Is a Florida Church Acting Illegally?

Apropos the fight over excellent science education (as opposed to creationism) in Florida schools, is it OK for a church, which I presume has religious non profit status, to engage actively in an attempt to sway elected officials?

Regarding the State Board of Education meetings to discuss this issue in Florida …

Also present at the Tampa SBOE meeting was Terry Kemple, member of Bell Shoals Baptist Church in Brandon where he is a leader of the church’s Community Issues Committee. Kemple told the Witness his church has been informing its members about the science standards and encouraging members to pray and take action.

Kemple distributed to SBOE members a letter and legal memorandum by attorney David Gibbs and curriculum expert Francis Grubbs critiquing the science standards.

“We are concerned about the scientific accuracy of the Florida standards and also about the potential some of these proposed terms might have for requiring only one particular belief system in Florida classrooms, which would be an unconstitutional violation of the Establishment Clause,” write Gibbs and Grubbs….

[source]

(More on this memorandum later)

There are indications that these documents are the basis for such resolutions as that passed recently by one Florida school board. In that case, the comment was made that the resolution … to water down the role of evolutionary biology in the teaching of life science and leave open the possibility of discussing creationism … was as close to violating the case law established recently in Dover without actually going over the line.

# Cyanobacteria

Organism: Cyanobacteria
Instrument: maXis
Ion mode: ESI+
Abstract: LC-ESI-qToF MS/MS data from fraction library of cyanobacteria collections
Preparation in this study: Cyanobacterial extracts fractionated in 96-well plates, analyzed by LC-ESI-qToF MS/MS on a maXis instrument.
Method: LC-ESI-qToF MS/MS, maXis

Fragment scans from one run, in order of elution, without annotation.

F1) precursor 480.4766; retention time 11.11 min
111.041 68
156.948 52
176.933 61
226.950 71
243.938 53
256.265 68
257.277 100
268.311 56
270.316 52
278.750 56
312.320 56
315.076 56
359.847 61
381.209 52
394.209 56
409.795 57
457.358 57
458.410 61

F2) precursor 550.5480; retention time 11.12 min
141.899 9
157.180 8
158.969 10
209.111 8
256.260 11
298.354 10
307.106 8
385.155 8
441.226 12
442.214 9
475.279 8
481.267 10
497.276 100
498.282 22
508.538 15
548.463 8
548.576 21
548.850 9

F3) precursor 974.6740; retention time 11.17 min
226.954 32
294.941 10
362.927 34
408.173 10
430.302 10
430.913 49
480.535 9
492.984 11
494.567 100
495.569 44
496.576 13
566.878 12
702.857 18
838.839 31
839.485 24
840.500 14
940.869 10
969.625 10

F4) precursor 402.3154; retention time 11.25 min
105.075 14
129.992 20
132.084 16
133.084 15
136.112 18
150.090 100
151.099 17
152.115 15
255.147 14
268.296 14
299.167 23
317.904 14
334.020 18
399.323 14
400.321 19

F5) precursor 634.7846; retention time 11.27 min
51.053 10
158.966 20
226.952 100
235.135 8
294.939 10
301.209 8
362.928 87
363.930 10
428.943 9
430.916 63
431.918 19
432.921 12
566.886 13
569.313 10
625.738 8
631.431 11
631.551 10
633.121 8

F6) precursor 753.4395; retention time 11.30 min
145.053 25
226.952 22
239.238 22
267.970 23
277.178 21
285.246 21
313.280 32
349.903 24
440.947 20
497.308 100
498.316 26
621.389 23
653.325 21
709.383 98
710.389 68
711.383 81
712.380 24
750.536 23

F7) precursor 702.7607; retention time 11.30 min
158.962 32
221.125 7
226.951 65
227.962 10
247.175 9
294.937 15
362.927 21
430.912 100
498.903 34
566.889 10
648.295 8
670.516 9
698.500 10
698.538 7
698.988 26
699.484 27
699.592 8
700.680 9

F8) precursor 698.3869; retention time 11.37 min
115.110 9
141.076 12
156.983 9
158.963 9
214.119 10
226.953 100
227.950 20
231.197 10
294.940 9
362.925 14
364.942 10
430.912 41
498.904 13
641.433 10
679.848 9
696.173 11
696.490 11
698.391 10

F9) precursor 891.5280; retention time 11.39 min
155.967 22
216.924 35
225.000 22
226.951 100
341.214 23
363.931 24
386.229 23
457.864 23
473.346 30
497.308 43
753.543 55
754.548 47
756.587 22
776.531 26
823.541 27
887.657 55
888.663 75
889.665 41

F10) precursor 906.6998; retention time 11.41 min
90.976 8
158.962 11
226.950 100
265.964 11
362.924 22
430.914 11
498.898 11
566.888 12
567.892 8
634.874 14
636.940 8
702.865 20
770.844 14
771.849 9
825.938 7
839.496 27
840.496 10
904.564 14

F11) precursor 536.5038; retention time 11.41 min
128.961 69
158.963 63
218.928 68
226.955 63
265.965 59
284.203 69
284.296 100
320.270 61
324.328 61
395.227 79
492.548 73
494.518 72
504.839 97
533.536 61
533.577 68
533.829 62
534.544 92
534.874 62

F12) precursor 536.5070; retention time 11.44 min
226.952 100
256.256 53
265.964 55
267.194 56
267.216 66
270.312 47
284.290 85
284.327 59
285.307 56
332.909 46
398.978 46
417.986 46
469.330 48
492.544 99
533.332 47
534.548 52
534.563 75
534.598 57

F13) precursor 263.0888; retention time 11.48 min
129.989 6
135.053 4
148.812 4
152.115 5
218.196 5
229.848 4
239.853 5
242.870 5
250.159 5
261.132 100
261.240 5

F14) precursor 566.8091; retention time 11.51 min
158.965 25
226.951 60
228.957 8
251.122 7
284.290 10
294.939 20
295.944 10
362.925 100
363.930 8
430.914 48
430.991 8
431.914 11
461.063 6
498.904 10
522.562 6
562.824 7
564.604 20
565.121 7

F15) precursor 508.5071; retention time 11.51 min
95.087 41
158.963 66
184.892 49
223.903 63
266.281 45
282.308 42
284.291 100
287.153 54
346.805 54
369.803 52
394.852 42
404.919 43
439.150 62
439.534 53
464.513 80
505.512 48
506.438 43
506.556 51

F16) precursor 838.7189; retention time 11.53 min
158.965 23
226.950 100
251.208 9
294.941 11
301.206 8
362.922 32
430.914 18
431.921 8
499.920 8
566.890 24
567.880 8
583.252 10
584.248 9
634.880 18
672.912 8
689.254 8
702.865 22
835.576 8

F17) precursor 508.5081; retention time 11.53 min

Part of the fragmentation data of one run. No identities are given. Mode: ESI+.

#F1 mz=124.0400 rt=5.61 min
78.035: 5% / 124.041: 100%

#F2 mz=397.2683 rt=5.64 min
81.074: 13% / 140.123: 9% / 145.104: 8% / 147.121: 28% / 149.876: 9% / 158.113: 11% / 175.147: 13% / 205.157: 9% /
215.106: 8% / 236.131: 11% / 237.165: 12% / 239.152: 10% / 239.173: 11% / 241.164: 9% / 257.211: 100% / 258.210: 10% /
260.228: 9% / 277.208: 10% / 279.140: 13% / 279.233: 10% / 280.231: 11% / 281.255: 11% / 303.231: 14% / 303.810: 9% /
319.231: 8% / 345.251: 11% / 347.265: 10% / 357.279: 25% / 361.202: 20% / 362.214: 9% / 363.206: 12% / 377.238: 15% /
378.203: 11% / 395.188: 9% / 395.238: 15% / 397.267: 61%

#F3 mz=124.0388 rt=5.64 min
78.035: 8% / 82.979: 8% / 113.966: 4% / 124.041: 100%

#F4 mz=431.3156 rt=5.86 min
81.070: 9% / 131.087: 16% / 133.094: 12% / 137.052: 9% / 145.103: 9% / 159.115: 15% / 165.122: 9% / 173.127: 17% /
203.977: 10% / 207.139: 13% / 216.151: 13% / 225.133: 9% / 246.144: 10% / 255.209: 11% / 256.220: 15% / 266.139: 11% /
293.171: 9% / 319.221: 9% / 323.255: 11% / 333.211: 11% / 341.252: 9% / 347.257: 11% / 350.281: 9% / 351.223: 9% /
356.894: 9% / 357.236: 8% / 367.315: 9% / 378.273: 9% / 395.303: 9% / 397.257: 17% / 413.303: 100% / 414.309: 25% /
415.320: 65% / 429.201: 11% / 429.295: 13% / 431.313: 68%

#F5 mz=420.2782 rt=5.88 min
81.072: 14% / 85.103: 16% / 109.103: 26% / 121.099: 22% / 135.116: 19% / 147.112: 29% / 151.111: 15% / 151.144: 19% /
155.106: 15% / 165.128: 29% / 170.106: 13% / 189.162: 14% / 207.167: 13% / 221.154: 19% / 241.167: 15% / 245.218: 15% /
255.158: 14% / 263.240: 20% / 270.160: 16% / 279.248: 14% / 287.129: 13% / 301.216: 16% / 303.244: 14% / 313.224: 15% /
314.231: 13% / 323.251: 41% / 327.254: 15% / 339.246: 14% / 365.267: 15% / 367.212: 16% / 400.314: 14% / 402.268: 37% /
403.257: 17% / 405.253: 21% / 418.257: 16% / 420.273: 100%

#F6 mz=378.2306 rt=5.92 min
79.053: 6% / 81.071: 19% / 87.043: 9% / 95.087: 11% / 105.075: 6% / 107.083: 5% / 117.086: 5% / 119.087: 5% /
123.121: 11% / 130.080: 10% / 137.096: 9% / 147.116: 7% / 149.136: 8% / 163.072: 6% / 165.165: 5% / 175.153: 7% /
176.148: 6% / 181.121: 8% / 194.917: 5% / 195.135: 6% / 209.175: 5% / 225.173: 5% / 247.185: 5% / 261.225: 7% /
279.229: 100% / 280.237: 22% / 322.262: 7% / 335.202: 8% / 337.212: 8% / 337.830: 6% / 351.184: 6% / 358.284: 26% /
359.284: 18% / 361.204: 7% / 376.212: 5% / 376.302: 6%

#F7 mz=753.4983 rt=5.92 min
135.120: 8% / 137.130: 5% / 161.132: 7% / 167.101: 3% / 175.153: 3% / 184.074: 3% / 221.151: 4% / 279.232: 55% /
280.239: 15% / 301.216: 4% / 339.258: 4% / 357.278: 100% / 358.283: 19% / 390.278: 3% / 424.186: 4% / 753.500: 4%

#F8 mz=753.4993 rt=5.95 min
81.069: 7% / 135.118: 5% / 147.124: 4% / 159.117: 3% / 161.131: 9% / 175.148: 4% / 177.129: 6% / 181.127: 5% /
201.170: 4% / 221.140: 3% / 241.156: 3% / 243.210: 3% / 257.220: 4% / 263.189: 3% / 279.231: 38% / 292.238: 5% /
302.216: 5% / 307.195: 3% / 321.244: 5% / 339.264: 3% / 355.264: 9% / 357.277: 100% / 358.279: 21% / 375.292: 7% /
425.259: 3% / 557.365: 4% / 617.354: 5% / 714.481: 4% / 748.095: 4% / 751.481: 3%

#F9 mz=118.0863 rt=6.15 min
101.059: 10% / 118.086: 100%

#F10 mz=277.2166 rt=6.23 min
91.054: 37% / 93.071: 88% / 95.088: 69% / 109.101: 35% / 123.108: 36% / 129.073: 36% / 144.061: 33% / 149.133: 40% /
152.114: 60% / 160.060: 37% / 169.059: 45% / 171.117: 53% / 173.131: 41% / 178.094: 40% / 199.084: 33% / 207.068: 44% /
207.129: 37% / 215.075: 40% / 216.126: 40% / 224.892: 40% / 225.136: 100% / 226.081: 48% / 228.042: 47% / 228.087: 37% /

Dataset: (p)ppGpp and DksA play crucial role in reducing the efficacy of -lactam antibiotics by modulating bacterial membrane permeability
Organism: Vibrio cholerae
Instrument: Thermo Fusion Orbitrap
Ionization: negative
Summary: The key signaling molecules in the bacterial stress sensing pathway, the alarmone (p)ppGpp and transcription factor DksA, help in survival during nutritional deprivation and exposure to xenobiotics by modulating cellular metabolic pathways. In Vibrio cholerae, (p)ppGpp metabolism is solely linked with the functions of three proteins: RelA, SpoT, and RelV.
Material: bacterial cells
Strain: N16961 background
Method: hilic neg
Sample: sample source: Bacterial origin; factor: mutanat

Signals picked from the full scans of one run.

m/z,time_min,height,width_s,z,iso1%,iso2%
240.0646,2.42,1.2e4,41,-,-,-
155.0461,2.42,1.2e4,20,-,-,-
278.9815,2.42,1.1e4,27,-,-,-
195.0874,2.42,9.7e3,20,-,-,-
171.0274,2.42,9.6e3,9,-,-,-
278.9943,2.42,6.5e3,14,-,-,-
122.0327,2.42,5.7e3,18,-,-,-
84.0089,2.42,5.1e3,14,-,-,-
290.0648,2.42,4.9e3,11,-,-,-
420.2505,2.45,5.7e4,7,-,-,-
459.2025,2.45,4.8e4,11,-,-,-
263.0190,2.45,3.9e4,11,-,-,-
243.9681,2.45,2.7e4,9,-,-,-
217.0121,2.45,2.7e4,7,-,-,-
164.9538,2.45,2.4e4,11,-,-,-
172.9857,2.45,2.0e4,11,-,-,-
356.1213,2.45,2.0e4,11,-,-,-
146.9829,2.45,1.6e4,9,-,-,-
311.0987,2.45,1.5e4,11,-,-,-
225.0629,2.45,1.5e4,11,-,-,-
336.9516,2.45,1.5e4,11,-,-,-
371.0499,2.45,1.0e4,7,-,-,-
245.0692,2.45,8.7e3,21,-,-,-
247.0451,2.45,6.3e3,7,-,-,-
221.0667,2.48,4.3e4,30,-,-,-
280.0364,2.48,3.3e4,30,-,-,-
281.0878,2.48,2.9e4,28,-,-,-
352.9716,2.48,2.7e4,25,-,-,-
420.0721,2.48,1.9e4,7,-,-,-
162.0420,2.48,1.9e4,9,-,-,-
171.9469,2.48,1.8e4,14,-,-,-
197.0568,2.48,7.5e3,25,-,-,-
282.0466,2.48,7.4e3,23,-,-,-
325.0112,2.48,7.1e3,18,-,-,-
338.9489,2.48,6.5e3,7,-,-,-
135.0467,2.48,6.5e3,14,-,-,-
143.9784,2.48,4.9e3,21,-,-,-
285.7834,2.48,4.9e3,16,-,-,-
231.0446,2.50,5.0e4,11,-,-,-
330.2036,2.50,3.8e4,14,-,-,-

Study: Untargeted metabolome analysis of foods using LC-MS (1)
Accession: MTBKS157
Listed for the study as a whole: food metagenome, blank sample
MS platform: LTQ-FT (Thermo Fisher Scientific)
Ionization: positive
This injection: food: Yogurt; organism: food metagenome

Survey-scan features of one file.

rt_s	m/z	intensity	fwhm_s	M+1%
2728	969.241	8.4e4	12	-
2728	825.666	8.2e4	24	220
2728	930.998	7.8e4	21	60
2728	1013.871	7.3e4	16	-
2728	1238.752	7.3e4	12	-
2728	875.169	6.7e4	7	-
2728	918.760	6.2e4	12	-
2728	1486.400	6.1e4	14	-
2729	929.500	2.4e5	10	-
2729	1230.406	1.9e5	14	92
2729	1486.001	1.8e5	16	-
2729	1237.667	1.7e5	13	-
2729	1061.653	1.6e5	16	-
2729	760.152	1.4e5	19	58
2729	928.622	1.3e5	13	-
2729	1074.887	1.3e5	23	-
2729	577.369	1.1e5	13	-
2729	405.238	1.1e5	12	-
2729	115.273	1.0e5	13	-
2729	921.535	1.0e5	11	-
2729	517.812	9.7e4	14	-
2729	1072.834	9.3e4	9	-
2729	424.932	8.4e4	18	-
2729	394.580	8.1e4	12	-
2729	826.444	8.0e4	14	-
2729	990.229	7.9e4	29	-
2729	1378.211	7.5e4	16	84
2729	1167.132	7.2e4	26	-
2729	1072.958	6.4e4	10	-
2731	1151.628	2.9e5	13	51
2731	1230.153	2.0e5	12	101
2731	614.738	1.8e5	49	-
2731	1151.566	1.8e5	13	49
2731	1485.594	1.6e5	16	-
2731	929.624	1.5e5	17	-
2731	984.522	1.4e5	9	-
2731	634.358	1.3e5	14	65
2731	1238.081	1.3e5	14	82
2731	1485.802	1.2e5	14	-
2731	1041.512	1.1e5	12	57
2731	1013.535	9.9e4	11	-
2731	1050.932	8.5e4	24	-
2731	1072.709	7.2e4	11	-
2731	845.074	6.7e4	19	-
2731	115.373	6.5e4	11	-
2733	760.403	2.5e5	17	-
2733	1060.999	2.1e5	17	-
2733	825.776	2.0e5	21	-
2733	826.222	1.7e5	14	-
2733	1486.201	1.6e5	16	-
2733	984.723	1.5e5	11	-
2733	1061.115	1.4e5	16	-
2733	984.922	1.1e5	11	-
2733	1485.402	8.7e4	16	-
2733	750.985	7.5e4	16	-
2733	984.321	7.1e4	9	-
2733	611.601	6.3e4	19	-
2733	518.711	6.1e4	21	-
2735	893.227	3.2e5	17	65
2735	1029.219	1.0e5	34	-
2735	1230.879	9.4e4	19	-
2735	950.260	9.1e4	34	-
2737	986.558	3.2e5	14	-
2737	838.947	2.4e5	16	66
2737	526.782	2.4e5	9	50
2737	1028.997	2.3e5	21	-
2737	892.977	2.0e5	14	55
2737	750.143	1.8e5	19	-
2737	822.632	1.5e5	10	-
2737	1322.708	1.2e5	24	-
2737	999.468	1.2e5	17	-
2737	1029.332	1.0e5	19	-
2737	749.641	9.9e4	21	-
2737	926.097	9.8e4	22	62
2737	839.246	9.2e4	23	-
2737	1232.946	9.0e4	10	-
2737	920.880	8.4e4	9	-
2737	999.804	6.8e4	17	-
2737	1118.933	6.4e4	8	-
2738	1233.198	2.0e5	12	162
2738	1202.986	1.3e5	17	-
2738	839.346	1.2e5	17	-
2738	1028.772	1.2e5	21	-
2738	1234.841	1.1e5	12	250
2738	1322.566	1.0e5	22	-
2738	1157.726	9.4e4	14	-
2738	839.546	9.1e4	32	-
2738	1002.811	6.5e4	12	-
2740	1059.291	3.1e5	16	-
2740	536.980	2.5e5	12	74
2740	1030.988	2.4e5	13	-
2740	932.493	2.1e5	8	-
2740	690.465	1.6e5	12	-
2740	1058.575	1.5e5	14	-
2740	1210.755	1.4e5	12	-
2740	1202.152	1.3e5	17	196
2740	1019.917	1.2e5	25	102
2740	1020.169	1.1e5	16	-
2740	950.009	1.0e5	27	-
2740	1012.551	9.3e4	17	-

Comments

  1. #1 Pierce R. Butler
    January 20, 2008

    The church in this case seems to be acting within the law. If they attempted to influence an election, that would be crossing a line which would (well, should) cost them their tax-exempt status.

    However, Florida’s “Sunshine Law” requires most public officials to refrain from discussing official business with each other except in public venues, well-publicized in advance. The sudden appearance and quick approval of several of these creationist resolutions indicates that various school board members may indeed be acting illegally.

  2. #2 Virgil Samms
    January 20, 2008

    was as close to violating the case law established recently in Dover without actually going over the line.

    I doubt that. The resolutions I have seen have not mandated instruction in Creationism in the local district, but have instead called for delivering their opinions to the state board.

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